Consolidation is an inevitable theme in pay-TV distribution, spurred by the need for ongoing investment in new services to sustain revenue growth while holding onto subs.
Now, India’s industry is approaching an important milestone as attention turns to tie-ups between some of the country’s biggest pay-TV services, echoing large-scale deal-making in Europe and North America.
Pay-TV distribution is primed for a major shake-up in India.
The scope of likely partnerships and acquisitions is shifting up a gear, as new and established platforms vie for consumer access and scale.
The industry is abuzz with rumors of tie-ups between some of the country’s biggest cable and DTH platforms, as well as possible swoops and partnerships by deep-pocketed and increasingly disruptive telcos.
In recent years, market forces have taken second place for Indian pay-TV operators, following a costly government-mandated rollout for digital TV instead.
Now, strategic concerns are returning to the fore.
Cable is well placed to prosper as India’s largest TV platform, with last mile access to over 100 million homes.
Most cable owners, however, are financially exhausted. The biggest MSOs are sitting on deeply leveraged balance sheets, after prodigious spending to seed 40 million set-top boxes since the government’s digital TV push began in earnest.
These days however, digitalization targets are becoming harder to police, as the focus shifts towards cable networks in smaller cities and towns.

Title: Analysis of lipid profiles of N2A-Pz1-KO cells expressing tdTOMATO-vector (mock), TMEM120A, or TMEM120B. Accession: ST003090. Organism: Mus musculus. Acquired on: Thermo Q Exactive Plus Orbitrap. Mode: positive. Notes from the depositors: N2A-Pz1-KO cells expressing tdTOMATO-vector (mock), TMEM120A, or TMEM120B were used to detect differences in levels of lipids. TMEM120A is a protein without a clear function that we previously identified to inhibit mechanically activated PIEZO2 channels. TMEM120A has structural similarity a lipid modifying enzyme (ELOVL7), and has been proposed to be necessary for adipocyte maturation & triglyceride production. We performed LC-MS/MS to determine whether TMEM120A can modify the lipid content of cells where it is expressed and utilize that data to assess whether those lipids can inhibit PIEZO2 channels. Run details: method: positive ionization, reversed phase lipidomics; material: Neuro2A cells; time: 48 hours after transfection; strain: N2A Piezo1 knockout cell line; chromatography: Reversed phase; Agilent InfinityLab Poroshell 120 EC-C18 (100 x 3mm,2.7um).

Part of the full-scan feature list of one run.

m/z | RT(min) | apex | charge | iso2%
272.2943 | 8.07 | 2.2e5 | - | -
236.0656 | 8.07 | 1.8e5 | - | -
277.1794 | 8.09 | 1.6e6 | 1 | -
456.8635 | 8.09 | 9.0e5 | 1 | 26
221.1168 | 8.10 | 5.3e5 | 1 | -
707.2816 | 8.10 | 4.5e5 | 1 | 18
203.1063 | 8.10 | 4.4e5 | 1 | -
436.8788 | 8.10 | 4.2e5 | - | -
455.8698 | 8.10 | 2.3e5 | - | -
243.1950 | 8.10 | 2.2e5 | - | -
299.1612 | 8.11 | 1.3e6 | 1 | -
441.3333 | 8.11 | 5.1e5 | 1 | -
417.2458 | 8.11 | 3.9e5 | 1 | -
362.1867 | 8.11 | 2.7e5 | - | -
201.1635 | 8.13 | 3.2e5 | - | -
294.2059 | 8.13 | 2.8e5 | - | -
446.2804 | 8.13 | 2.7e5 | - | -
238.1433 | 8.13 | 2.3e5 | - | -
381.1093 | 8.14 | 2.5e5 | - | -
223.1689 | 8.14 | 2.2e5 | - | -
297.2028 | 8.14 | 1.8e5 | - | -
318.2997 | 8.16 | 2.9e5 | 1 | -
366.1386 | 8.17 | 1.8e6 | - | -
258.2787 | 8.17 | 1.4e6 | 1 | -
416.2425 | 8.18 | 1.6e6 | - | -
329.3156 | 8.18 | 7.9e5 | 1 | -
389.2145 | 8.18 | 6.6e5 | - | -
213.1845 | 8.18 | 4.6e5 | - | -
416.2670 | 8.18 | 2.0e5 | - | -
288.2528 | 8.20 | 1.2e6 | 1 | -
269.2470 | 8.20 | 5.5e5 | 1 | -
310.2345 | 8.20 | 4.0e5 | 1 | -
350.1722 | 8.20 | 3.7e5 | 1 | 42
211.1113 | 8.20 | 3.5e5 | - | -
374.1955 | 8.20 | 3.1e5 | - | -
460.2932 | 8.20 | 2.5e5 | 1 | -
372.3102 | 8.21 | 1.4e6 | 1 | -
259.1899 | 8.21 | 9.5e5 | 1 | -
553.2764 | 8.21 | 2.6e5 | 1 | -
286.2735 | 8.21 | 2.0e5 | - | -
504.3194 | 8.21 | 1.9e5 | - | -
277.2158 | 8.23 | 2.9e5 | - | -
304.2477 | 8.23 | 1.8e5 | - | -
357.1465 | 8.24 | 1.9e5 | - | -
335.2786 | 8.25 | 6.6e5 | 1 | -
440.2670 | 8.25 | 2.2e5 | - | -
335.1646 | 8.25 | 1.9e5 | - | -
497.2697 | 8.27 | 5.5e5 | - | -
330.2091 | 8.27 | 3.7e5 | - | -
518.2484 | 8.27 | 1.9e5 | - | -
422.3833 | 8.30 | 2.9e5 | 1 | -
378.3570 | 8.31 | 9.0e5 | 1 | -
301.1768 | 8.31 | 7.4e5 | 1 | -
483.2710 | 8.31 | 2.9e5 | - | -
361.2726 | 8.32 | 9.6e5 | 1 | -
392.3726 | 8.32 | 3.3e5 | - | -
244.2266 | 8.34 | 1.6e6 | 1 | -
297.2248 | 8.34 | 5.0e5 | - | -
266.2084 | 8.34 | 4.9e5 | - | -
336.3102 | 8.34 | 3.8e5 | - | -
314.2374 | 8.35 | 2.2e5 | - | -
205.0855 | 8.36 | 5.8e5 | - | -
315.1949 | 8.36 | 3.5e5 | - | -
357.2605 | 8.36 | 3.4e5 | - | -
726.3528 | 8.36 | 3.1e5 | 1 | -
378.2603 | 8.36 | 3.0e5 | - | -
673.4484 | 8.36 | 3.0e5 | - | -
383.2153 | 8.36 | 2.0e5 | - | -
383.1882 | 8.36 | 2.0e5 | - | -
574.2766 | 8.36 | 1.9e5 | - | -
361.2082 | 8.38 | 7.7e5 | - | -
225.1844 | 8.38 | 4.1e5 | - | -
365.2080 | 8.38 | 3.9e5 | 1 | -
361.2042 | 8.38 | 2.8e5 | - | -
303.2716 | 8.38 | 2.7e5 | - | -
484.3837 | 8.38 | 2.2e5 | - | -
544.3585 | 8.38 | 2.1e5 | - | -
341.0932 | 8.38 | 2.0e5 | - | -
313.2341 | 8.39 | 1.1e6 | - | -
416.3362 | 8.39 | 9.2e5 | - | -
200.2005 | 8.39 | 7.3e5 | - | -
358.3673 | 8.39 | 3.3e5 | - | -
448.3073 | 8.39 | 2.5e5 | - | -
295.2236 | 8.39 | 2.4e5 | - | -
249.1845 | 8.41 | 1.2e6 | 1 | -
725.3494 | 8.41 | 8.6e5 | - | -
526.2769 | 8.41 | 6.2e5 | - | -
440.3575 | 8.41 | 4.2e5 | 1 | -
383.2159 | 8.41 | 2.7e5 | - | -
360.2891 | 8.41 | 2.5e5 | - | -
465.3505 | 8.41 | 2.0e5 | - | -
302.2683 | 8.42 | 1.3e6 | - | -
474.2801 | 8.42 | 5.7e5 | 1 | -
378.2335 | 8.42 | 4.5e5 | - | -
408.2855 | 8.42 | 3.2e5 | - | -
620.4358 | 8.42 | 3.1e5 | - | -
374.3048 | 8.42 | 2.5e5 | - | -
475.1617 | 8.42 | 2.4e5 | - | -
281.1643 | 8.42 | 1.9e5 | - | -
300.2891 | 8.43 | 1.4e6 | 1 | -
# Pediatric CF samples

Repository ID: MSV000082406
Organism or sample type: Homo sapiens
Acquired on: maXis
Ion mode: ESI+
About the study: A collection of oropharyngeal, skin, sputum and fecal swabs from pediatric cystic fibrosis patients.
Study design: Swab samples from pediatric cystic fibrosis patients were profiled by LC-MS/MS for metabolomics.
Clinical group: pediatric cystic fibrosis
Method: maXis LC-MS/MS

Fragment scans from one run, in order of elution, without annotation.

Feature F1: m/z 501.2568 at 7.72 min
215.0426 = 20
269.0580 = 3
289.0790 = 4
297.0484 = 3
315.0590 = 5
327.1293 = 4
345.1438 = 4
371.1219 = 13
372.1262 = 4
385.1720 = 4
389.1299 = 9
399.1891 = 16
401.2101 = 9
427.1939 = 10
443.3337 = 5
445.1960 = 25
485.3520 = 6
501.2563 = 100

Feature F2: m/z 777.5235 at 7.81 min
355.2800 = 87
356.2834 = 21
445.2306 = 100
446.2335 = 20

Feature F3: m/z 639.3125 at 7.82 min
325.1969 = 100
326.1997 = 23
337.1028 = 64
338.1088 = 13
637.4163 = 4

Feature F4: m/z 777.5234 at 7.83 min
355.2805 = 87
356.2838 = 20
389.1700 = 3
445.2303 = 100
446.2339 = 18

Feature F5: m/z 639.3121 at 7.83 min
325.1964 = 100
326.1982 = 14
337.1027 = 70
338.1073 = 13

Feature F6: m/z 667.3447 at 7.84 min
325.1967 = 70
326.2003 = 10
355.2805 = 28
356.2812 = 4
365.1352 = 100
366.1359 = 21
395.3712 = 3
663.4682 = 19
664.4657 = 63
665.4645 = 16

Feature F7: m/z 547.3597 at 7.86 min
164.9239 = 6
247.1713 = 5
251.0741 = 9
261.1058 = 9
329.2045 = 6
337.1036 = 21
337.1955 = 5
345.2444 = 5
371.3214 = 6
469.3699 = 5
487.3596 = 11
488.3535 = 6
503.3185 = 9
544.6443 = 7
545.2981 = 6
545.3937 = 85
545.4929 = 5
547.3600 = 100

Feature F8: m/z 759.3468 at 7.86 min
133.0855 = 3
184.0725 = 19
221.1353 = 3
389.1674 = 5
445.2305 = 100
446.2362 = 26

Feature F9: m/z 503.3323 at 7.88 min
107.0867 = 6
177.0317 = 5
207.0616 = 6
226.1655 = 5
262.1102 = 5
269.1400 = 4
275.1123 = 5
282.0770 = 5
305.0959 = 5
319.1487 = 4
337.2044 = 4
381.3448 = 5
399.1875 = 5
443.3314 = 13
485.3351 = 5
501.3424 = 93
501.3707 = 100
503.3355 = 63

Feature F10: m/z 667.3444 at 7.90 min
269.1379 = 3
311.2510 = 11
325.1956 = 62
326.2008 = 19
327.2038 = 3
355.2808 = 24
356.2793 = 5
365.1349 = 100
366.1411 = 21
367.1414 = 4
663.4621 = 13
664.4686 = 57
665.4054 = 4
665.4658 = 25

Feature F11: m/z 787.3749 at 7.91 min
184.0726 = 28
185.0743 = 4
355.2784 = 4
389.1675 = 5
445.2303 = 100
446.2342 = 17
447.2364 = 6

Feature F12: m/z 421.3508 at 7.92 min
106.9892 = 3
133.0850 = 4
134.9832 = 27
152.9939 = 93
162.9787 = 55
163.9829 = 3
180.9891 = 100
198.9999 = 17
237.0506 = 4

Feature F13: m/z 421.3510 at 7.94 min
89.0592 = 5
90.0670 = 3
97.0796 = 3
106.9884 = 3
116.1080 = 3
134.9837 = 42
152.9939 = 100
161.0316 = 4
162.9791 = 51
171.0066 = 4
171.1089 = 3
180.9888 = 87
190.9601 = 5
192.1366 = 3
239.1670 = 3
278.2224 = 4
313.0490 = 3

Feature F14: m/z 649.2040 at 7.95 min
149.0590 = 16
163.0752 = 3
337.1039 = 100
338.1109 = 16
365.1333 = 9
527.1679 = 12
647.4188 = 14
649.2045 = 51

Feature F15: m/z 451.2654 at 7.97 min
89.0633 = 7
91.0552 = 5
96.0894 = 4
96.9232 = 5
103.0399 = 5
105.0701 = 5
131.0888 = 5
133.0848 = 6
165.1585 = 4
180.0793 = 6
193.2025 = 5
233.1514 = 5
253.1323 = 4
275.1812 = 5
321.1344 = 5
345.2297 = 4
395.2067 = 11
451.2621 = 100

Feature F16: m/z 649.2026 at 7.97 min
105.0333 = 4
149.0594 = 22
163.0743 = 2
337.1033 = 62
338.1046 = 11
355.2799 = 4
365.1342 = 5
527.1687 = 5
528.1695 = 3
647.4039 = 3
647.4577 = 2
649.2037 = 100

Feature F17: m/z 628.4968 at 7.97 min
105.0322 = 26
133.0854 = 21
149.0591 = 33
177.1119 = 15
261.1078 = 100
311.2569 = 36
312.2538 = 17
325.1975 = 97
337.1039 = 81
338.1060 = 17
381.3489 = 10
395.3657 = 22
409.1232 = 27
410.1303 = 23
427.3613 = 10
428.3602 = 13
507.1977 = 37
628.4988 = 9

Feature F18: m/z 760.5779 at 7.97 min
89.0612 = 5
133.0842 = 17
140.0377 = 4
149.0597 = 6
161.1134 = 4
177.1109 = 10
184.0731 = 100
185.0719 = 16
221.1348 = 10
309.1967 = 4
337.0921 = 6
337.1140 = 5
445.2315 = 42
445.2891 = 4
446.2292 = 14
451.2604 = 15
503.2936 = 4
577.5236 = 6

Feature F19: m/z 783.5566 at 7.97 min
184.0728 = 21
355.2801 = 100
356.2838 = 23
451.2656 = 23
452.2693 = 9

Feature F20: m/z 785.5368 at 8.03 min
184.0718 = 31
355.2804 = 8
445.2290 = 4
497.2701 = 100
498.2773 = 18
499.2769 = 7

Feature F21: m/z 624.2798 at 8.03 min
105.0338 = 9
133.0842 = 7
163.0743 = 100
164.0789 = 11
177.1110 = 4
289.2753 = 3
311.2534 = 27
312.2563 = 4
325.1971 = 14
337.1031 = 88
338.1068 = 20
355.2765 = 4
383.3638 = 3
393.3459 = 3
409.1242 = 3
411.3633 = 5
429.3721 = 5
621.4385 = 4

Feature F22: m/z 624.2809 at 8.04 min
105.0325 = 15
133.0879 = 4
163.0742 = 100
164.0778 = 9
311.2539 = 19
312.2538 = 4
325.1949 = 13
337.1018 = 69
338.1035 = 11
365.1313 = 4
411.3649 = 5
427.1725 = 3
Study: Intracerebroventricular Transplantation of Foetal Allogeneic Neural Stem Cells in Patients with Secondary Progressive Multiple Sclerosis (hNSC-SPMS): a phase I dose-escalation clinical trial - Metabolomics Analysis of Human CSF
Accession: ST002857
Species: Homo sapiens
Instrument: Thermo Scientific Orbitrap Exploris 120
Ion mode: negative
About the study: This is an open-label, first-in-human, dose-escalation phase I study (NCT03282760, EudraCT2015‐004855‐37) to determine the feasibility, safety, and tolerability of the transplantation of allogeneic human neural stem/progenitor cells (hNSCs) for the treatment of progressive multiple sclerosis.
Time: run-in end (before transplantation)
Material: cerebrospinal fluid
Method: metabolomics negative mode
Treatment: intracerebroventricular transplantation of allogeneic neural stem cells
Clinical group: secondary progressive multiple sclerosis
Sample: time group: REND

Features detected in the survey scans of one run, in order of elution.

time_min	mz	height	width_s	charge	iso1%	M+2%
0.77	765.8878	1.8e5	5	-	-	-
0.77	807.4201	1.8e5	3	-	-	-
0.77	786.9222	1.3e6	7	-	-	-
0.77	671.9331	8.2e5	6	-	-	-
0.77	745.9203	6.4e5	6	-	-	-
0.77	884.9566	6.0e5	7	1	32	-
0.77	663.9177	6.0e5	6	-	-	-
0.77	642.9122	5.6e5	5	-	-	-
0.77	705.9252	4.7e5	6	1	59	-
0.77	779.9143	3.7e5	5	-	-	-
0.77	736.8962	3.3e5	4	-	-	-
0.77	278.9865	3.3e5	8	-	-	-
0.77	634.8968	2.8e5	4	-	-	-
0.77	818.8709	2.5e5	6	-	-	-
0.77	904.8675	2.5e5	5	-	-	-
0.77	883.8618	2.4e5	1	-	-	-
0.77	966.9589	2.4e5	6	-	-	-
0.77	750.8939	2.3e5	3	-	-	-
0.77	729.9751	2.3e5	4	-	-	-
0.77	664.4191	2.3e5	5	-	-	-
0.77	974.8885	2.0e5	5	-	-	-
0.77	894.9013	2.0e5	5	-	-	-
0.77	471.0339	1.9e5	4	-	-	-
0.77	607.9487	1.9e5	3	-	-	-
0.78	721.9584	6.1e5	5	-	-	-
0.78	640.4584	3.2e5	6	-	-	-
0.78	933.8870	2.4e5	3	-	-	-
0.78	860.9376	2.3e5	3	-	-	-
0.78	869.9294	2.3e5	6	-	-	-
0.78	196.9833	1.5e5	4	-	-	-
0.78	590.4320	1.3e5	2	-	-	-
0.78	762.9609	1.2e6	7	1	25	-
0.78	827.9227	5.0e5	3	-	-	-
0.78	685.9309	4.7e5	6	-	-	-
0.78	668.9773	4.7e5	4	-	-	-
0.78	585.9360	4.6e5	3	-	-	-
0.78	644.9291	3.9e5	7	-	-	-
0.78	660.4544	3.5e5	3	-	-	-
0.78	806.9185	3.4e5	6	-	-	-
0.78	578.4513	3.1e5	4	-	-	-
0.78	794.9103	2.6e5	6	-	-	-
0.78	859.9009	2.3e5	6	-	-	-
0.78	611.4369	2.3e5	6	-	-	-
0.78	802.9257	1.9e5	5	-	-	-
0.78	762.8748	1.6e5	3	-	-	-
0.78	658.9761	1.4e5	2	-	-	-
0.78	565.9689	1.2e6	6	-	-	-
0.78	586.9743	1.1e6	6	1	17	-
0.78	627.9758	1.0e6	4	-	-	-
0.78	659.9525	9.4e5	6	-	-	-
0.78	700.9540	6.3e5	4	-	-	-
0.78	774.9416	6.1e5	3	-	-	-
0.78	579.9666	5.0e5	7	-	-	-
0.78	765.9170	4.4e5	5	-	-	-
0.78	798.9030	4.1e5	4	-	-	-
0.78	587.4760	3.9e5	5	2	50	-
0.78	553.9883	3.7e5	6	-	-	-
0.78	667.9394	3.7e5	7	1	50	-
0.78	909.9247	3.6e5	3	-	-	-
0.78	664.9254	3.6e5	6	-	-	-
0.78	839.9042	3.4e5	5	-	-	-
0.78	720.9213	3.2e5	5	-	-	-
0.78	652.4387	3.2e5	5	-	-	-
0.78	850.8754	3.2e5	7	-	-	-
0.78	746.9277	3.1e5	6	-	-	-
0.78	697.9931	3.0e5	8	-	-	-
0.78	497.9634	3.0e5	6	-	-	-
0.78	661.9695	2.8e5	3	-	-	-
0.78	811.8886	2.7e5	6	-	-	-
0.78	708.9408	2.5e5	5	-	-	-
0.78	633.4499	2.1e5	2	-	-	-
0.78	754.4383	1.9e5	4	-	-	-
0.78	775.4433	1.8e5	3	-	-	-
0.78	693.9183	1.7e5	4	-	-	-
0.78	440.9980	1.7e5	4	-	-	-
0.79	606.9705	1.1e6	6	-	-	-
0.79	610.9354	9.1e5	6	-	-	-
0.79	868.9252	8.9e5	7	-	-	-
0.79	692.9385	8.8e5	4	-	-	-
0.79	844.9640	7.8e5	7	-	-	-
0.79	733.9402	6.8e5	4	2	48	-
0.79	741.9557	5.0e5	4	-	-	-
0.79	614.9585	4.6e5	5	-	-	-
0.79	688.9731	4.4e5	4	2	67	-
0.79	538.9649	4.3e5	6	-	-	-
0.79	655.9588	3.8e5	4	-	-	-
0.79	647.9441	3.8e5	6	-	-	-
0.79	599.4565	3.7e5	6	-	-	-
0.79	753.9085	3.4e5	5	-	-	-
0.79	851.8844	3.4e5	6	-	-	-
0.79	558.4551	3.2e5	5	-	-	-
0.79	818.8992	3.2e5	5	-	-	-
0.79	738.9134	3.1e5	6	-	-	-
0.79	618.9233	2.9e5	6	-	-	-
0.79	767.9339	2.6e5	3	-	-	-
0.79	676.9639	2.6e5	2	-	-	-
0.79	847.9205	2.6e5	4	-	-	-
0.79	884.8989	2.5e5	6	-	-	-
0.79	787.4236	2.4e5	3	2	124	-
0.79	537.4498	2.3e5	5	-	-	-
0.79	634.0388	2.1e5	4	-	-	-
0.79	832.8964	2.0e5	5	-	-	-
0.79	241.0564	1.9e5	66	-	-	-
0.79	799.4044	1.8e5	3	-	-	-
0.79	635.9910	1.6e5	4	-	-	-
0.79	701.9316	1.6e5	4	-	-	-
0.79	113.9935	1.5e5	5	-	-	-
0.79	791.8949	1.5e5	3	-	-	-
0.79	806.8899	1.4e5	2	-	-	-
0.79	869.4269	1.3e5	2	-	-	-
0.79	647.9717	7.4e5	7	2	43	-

That’s providing some respite, as MSOs work out how to tackle the next looming challenge: broadband disruption, characterized by a multi-billion dollar foray by the biggest disruptor of all, Reliance Industries.
A formal debut for Reliance’s Jio-branded suite of low-cost broadband services, including an impressive collection of linear and on-demand TV, now looks to be weeks away, after a soft-launch earlier in the year.
“Jio has been a big catalyst,” says Mihir Shah, VP of India for industry analysts Media Partners Asia, publisher of Media Business Asia.
“It has forced even the larger telcos and the cable guys to get their act right,” he adds.
Jio has introduced a timeline that didn’t exist before, Shah notes. This has been the spur for encouraging momentum on packaging and revenue collection among bigger MSOs over the past 12 months, which has started to push up Arpu.
Uncertainty on new pricing rules has stalled significant cable growth however, allowing nascent platforms such as OTT to gain a foothold in urban markets.
Regulation, which now needs to take into account the future of impact of online video, is getting trickier than ever.
All this creates the conditions and some urgency for further consolidation in a still challenging cable sector where two MSOs, Hathway and Siti, are best positioned to take the lead.
Hathway was a forerunner in digital cable, even before the government set out its digitalization timetable, thanks to the MSO’s sizable footprint in India’s biggest cities.
As a result, Hathway is unique among India’s larger cable operators in nearing completion for its network upgrades.
Now the company is starting to reap the benefits, including India’s largest cable broadband base, delivering Arpus almost four times bigger than digital TV.